At the restaurant Spyce, dishes are whipped up by a robotic chef built by four recent MIT grads, with input from Daniel Boulud
by Jay Cheshes
Last month, four recent M.I.T. graduates, engineers with a shared passion for robotics, gathered in a lab at a startup incubator near Boston, to show off their pet project. They stood around a hulking console that looked like an old mainframe computer but was actually a self-cleaning robotic kitchen, designed to prepare an entire meal in less than three minutes. They call their contraption the Spyce Kitchen, which spawned a nickname, the Spyce Boys, and, as they introduced themselves, they might have been members of a boy band taking the stage.
“I’m the lead electrical engineer, making sure the motors and sensors are working,” Brady Knight, a bookish twenty-three-year-old from the Bay Area, wearing a black-and-white gingham shirt, said.
“I’m the C.O.O.,” Kale Rogers, twenty-four and known to the others as Ginger Spyce, because of his shock of red hair, said. “I do a lot of stuff—designing the branding experience, the whole customer experience, managing the restaurant.”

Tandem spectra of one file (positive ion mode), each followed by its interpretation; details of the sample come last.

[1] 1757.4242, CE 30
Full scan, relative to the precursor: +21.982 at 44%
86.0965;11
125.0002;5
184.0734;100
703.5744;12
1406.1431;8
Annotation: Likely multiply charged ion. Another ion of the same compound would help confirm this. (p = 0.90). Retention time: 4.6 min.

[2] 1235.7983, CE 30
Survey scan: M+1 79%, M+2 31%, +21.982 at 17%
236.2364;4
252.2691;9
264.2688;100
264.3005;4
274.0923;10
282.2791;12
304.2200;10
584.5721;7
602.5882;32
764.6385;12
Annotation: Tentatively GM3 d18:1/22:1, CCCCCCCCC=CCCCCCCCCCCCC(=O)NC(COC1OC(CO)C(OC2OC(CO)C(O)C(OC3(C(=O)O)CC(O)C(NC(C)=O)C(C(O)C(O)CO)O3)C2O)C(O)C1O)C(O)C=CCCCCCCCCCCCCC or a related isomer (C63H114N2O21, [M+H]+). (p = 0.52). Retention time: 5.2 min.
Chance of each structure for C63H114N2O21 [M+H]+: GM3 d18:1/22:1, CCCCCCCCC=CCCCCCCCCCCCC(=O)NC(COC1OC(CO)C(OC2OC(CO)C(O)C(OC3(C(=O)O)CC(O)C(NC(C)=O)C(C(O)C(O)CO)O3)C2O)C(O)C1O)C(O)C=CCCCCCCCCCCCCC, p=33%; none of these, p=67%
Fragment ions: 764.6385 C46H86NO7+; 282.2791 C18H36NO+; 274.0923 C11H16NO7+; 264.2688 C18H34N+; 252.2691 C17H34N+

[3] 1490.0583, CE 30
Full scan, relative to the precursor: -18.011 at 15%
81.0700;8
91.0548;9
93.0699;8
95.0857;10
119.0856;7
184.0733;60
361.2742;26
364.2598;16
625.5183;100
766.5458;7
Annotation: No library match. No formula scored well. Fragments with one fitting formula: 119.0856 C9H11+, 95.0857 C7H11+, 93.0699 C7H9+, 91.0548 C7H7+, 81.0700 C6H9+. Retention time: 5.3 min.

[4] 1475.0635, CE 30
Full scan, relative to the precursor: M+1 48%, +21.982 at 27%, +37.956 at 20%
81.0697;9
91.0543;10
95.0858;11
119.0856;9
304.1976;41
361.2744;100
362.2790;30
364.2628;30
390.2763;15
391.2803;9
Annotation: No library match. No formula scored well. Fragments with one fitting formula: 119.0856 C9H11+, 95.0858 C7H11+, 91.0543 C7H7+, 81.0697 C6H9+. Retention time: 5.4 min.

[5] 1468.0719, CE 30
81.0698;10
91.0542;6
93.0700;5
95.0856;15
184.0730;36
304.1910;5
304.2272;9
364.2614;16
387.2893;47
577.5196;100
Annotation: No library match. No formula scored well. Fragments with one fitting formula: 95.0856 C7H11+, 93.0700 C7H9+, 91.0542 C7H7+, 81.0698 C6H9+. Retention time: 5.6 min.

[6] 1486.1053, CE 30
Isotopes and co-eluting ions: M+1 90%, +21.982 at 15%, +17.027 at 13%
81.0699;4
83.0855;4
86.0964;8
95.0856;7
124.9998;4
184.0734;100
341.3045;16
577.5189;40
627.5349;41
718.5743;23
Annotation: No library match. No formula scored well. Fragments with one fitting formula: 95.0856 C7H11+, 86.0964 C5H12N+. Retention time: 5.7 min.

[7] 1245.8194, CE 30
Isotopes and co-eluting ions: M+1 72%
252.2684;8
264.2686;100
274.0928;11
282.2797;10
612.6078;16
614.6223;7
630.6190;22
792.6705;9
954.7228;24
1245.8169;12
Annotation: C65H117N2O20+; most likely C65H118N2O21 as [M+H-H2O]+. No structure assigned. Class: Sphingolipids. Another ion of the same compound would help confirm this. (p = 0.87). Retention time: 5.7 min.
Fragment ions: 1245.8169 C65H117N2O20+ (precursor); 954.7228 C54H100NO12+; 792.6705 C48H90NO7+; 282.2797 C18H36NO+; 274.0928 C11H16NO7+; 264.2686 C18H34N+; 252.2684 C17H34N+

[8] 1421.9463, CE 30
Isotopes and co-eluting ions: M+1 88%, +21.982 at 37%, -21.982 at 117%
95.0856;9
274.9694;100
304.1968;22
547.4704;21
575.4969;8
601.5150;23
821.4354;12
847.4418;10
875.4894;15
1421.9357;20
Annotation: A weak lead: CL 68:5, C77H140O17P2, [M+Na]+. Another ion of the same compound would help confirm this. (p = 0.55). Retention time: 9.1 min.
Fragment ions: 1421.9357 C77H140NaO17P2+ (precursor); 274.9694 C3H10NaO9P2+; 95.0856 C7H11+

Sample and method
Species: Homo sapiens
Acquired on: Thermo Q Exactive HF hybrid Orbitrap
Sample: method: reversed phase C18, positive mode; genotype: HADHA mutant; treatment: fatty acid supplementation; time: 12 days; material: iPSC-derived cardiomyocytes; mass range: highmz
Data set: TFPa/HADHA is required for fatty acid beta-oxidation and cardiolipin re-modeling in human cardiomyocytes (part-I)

“I’m the C.E.O.,” Michael Farid, twenty-six, chimed in. He is a native of Egypt, with a buzz cut and the only master’s degree in the group. “I sort of, like, find a direction in how to identify ways to further culinary expectations.”
“Luke, he’s the lead mechanical engineer,” Farid went on, pointing at Luke Schlueter, a soft-spoken twenty-three-year-old champion swimmer from St. Louis. “He builds stuff. We all designed certain parts of it, but he put the entire thing together.”
Schlueter showed how the inner workings of the steel-cased robot kitchen are visible through its glass façade. Seven cameras, named for the Seven Dwarfs, keep watch over its functioning. “You’ve got Happy, Grumpy, and Sneezy over there,” he said. “And they’re monitoring full run-through tests.”